Commentary | Proposed REACH Codes are good for the planet and your wallet

Brett Byers: "Natural gas, which includes the release of methane emissions on extraction, may be worse than coal in terms of global warming contribution."

I strongly support for the REACH codes proposed by City Staff and approved by the Council at the first reading on July 20.

These REACH Codes changes are a crucial early step in realizing the goals of the Piedmont Climate Action Plan 2.0 and moving towards elimination of natural gas usage in Piedmont. Natural gas, which includes the release of methane emissions on extraction, may be worse than coal in terms of global warming contribution.

Further, I would like to discuss below how the REACH codes are not an economic burden on Piedmont homeowners, and quite the opposite in most cases.

Before discussing the tremendous cost effectiveness of the REACH codes proposal, I would like to effusively commend the City Staff and the City Council on their work on climate action in general and the REACH Codes specifically. The work by the Staff has been extraordinary, with much thought and research, an exhaustive public and expert engagement effort, very substantial changes to the proposed REACH Codes from public and expert input, and polling of the public showing widespread community support of the final REACH Code proposal.

I also was very impressed with the extensive and detailed questioning of the staff by the Council on July 20, showing very careful consideration and deep thinking around the issues. In terms of cost effectiveness on the proposed REACH Codes, the staff bent over backwardness to make the REACH Codes favorable to the finances of residents.

For renovations exceeding the $25,000 and $100,000 levels, many of the options are very inexpensive (a small percentage of the total project cost) and have a very short payback period (even in low single digit years). Further, there is extremely low-cost financing available for energy upgrades via PACE financing, offered by a number of companies, widespread in use and pioneered by Piedmont resident Cisco DeVries. Moreover, state and utility incentive rebates are available for some of these upgrades.

Thus, upfront cost can be avoided completely, with immediate benefit in lower energy costs exceeding financing payments.

As for photovoltaic solar panels, they generally have a payback period of 10 years in Piedmont when placed on sunny south or west facing roofs. And there are multiple and widely used options to avoid the upfront costs of solar panels while providing for immediately net cost savings, including solar leases, solar power purchase agreements and PACE financing. If solar is not practical because of shading or other reasons, California Building Code provides specific exemptions that would apply to the proposed Piedmont REACH Codes. Thus, installation of photovoltaic solar panels by Piedmont residents as specified in the proposed REACH Codes (only in conjunction with substantial roof expansion or second level addition) is not only cost effective but can be done without up front costs.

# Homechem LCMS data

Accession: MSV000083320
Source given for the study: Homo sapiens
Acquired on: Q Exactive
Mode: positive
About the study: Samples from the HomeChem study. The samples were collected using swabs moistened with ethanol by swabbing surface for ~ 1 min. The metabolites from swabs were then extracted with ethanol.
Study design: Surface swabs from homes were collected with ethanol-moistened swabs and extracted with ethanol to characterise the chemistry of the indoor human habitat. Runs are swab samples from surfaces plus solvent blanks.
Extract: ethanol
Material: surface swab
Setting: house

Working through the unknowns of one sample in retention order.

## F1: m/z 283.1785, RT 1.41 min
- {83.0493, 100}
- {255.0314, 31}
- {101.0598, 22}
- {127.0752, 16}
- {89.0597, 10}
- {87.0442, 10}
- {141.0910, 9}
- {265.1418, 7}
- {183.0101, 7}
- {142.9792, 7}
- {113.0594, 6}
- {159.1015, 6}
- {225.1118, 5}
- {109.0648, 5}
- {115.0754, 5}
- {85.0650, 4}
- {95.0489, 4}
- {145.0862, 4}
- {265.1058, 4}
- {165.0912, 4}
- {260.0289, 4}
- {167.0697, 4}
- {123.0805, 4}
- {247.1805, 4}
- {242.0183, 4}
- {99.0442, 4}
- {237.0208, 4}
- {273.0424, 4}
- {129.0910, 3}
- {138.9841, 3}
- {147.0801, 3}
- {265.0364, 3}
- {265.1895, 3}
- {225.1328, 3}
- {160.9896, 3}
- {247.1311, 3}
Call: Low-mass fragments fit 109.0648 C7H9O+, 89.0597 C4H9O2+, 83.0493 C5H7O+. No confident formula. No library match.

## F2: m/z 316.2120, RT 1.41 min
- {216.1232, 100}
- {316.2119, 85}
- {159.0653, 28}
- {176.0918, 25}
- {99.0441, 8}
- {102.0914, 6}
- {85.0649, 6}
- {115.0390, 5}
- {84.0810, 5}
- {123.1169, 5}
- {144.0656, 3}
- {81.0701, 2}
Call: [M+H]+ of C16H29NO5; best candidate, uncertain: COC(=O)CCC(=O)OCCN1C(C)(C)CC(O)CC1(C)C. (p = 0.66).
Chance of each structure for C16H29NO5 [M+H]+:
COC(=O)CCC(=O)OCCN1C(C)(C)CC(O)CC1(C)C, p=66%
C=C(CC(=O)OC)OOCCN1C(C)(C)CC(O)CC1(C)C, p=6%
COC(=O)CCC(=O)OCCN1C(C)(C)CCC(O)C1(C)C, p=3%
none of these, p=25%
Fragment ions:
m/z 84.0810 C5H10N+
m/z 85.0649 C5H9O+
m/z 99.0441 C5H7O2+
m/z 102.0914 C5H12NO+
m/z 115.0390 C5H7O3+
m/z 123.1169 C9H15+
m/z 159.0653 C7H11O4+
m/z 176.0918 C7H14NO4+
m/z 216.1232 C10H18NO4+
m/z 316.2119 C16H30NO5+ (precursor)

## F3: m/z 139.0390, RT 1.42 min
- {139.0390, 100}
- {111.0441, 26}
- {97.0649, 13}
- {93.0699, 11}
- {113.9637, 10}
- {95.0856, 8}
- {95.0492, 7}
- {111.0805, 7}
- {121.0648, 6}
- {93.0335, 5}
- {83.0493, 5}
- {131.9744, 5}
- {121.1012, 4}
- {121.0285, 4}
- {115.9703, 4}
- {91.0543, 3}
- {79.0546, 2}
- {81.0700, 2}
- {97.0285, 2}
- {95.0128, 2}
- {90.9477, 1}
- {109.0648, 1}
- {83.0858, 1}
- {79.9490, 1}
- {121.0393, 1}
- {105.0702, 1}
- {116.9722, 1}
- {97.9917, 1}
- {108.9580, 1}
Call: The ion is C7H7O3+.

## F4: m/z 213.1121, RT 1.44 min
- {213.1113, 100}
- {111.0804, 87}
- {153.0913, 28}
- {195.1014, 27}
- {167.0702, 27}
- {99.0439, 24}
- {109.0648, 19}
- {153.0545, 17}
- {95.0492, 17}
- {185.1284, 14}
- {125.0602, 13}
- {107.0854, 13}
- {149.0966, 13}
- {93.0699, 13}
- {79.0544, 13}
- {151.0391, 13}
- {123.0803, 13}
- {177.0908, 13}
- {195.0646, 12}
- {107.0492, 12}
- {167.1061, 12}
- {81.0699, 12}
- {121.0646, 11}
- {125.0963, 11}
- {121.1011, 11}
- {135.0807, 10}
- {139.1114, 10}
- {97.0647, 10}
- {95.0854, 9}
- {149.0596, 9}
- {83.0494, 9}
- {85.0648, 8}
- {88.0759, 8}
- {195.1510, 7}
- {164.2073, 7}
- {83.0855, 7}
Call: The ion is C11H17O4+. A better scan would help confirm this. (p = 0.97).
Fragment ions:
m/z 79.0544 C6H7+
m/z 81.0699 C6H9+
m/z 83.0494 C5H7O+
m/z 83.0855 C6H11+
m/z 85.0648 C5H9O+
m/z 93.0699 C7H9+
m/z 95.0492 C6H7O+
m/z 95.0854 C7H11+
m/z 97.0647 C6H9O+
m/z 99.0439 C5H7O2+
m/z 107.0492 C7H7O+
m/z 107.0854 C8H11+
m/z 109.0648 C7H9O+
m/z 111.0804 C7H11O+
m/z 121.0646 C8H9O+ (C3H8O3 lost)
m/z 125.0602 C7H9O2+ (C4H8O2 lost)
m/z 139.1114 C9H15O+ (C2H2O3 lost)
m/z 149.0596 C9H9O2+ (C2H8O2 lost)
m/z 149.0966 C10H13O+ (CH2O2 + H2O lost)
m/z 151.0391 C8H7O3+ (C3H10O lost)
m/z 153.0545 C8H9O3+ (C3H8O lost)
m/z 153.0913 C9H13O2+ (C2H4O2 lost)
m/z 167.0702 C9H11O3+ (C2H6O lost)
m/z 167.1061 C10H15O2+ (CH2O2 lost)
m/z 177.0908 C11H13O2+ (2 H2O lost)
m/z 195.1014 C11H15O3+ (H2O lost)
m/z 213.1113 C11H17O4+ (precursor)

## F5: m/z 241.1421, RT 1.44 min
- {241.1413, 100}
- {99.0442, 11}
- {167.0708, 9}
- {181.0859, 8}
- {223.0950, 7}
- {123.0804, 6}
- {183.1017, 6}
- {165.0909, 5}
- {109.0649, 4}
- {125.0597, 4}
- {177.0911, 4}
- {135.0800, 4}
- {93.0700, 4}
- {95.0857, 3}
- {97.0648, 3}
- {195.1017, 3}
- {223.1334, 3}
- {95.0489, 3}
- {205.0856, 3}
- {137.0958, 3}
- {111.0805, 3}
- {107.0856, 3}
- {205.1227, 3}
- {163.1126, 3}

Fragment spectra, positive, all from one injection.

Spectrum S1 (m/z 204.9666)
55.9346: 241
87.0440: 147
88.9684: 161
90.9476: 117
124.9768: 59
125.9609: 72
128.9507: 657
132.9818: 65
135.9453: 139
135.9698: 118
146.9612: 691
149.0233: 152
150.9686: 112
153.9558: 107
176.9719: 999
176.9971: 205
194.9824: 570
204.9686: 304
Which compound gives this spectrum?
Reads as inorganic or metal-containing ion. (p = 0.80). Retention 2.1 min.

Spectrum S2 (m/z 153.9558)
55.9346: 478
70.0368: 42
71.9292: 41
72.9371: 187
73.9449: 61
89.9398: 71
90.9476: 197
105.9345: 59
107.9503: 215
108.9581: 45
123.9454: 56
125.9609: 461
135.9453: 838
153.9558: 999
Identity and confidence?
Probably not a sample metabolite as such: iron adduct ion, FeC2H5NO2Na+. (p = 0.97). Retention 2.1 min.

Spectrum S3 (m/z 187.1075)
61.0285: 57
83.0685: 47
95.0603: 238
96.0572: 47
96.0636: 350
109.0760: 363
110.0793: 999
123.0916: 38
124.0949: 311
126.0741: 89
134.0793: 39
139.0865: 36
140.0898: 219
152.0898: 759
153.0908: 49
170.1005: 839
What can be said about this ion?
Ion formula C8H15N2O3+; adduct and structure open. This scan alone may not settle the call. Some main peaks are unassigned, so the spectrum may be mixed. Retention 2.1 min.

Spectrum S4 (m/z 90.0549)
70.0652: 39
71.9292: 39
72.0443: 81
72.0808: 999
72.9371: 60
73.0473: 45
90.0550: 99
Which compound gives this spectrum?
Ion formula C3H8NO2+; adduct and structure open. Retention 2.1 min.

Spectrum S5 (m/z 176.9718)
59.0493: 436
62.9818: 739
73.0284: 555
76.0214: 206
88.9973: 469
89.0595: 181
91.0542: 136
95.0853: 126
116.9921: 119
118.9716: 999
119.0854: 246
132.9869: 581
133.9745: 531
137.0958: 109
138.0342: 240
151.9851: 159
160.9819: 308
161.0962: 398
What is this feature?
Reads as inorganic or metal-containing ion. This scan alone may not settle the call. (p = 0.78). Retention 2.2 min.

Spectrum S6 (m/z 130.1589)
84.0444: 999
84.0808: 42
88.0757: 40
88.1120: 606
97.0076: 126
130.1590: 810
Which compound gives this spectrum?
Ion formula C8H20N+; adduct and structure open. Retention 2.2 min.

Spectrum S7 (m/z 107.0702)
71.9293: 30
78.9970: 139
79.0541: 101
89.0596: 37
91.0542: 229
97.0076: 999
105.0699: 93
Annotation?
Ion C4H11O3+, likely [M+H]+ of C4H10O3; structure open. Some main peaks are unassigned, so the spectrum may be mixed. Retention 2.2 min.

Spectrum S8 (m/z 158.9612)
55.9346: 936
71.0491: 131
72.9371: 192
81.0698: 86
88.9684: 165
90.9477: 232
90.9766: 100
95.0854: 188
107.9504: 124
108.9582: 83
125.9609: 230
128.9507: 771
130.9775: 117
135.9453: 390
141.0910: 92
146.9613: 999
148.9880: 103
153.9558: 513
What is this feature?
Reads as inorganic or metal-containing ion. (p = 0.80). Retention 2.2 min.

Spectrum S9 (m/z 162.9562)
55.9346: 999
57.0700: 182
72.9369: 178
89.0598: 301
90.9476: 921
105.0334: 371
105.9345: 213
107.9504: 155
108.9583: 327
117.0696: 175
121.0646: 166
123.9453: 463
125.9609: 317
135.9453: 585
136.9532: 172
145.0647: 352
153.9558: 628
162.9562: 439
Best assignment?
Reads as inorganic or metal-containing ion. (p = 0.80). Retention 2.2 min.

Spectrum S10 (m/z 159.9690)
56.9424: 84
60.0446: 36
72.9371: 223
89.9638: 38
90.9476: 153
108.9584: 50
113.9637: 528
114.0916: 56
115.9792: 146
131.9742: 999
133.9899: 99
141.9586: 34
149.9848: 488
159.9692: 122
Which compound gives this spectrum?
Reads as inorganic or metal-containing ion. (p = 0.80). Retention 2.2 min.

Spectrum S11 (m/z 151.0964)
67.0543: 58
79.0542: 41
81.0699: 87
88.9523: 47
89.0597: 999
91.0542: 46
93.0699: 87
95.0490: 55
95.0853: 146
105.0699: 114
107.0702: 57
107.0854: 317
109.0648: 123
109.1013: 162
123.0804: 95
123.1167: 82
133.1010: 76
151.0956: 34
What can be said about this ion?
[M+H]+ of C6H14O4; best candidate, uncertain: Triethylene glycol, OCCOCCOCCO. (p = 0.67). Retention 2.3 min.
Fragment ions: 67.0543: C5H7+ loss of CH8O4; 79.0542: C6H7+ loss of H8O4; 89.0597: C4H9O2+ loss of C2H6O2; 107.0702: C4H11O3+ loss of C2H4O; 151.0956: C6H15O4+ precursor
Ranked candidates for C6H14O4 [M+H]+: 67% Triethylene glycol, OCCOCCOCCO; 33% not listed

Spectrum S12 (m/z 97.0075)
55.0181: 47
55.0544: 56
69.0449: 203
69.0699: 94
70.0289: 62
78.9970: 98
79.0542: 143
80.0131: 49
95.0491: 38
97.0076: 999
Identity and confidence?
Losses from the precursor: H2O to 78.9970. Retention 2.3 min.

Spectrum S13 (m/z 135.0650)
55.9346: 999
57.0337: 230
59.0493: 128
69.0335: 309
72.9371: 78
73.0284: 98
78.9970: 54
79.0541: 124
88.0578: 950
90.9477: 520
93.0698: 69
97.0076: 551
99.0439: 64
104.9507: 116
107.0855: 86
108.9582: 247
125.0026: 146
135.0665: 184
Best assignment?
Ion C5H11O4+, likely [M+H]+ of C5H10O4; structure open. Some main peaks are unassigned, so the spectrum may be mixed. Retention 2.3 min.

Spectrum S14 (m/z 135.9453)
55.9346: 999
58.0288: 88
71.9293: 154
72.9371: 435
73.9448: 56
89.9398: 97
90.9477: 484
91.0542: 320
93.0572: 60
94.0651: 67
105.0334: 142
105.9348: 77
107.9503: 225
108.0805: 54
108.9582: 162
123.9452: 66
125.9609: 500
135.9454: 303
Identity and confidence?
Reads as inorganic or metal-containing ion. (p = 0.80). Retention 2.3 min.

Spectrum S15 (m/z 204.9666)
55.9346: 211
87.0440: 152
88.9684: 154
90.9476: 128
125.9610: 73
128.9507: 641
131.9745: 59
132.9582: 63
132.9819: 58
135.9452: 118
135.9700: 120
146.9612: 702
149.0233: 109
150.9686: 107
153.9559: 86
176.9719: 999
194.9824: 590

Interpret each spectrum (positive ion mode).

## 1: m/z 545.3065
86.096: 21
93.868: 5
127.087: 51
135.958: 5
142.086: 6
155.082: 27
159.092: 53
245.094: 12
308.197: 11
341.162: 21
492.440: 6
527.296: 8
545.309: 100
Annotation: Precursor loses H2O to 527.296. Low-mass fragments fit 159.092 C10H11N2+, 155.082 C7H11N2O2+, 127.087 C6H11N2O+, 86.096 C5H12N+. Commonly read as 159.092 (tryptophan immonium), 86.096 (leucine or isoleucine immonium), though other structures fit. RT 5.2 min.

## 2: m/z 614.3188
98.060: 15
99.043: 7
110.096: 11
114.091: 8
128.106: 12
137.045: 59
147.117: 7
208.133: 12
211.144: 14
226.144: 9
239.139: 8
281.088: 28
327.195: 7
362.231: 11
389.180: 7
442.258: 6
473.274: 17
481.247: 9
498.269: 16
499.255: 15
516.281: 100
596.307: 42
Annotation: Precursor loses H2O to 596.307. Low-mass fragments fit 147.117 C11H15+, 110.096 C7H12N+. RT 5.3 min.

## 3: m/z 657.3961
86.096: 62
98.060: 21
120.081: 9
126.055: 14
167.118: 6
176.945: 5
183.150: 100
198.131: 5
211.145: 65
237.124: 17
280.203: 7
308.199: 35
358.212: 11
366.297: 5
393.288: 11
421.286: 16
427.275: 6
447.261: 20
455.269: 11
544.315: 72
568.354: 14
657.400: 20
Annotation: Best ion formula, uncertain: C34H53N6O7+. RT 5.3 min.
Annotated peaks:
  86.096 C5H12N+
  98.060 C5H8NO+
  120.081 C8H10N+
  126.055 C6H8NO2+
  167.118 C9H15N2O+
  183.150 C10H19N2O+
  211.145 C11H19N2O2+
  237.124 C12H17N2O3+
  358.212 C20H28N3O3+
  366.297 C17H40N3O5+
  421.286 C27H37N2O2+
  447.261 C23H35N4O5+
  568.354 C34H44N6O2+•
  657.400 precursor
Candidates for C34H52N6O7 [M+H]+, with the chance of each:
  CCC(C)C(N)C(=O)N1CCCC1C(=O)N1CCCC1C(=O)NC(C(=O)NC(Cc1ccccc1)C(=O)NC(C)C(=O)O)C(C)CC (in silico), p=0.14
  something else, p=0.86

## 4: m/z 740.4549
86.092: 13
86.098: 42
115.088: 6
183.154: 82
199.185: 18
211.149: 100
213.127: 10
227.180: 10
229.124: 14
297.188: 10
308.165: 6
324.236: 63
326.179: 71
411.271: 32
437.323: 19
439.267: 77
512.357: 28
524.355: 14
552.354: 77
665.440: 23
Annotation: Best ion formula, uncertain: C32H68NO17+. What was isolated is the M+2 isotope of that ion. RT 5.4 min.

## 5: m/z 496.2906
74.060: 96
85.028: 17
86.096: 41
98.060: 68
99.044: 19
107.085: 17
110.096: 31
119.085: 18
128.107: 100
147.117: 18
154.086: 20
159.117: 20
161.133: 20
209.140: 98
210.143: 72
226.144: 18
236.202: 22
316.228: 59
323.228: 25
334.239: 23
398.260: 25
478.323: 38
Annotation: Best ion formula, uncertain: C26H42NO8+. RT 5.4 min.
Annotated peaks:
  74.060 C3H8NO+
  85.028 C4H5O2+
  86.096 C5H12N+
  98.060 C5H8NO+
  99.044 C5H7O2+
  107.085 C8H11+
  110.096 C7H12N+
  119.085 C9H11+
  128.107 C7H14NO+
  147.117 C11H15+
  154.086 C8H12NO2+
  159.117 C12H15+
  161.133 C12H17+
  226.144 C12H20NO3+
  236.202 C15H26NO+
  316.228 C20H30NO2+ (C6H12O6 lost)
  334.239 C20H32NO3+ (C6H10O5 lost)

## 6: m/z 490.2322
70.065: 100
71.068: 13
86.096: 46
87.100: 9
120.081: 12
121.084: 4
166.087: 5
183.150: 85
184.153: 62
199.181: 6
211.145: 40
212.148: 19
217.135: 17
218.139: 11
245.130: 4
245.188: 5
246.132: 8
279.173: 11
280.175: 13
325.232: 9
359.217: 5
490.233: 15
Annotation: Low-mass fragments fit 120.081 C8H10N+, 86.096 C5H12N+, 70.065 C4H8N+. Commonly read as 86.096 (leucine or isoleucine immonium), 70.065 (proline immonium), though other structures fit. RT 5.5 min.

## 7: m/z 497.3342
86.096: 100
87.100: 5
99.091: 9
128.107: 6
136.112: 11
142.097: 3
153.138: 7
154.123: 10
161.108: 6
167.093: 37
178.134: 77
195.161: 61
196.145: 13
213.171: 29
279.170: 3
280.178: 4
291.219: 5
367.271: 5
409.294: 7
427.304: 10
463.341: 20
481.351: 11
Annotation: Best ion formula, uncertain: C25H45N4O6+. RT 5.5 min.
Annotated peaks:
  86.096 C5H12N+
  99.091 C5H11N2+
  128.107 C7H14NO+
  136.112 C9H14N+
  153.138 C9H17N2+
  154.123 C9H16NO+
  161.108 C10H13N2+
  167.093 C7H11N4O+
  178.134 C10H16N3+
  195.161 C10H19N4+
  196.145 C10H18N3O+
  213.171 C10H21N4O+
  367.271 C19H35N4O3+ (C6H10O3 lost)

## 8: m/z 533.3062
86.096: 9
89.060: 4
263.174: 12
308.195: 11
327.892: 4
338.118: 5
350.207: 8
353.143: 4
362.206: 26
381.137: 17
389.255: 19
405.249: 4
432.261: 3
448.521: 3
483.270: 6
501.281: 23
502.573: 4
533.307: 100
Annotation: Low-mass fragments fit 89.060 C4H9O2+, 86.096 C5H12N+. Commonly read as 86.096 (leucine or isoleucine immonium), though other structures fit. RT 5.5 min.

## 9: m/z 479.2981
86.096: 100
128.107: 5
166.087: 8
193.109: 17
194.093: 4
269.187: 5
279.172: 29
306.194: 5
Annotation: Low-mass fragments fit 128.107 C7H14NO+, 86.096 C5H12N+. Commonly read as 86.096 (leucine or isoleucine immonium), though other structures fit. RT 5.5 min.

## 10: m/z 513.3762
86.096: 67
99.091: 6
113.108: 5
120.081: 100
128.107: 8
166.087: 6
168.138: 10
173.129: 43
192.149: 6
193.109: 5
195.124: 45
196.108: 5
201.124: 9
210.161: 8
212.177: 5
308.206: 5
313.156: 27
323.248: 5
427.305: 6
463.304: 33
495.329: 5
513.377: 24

The proposed REACH Codes are modest and not overreaching. Many of those concerned with climate change would prefer that the City bar any installation of further gas systems and appliances in Piedmont, including by replacement.

The proposed REACH Codes are a reasonable middle path that can be adjusted to bring us closer to the Piedmont Climate Action Plan 2.0 goals as time passes.

It is critically important that the City of Piedmont adopt these proposed REACH Codes if it wishes to meet the goals of Piedmont’s Climate Action Plan 2.0. If the City were not to adopt substantial measures to bring us towards the goals of CAP 2.0, CAP 2.0 would be a hollow and meaningless gesture.

With adoption of the proposed REACH Codes, Piedmont can become a hugely positive and early example for California and the nation by working towards moving away from use of fossil fuels in existing residences.

2 thoughts on “Commentary | Proposed REACH Codes are good for the planet and your wallet

    • The REACH Codes deal with building codes and home construction. Leaf blowers and cars are not within the scope of building codes.

      The REACH Codes are focused on the really big (and cost effective) home based opportunities to reduce CO2 emissions: space heating, hot water heating, losses from inefficiency, and solar power.

      I am certainly for saying goodbye to gas blowers in Piedmont (I have an electric one, as well as an electric mower, electric chain saw, electric edger, and electric hedge clipper). I also all for putting an end to idling cars (we have two electric cars to deal with that issue).

      Gas blowers are already barred, but the City is not enforcing this ban. You could write the City Council to urge this as well (I am many others are behind you on that and would be happy to write the Council as well). Car idling is not covered, and it likely very hard to enforce. But technological progress is slowing taking care of this. Modern cars often turn off instead of idling, restarting on first acceleration. And the increasing number of EVs do not have an idling issue.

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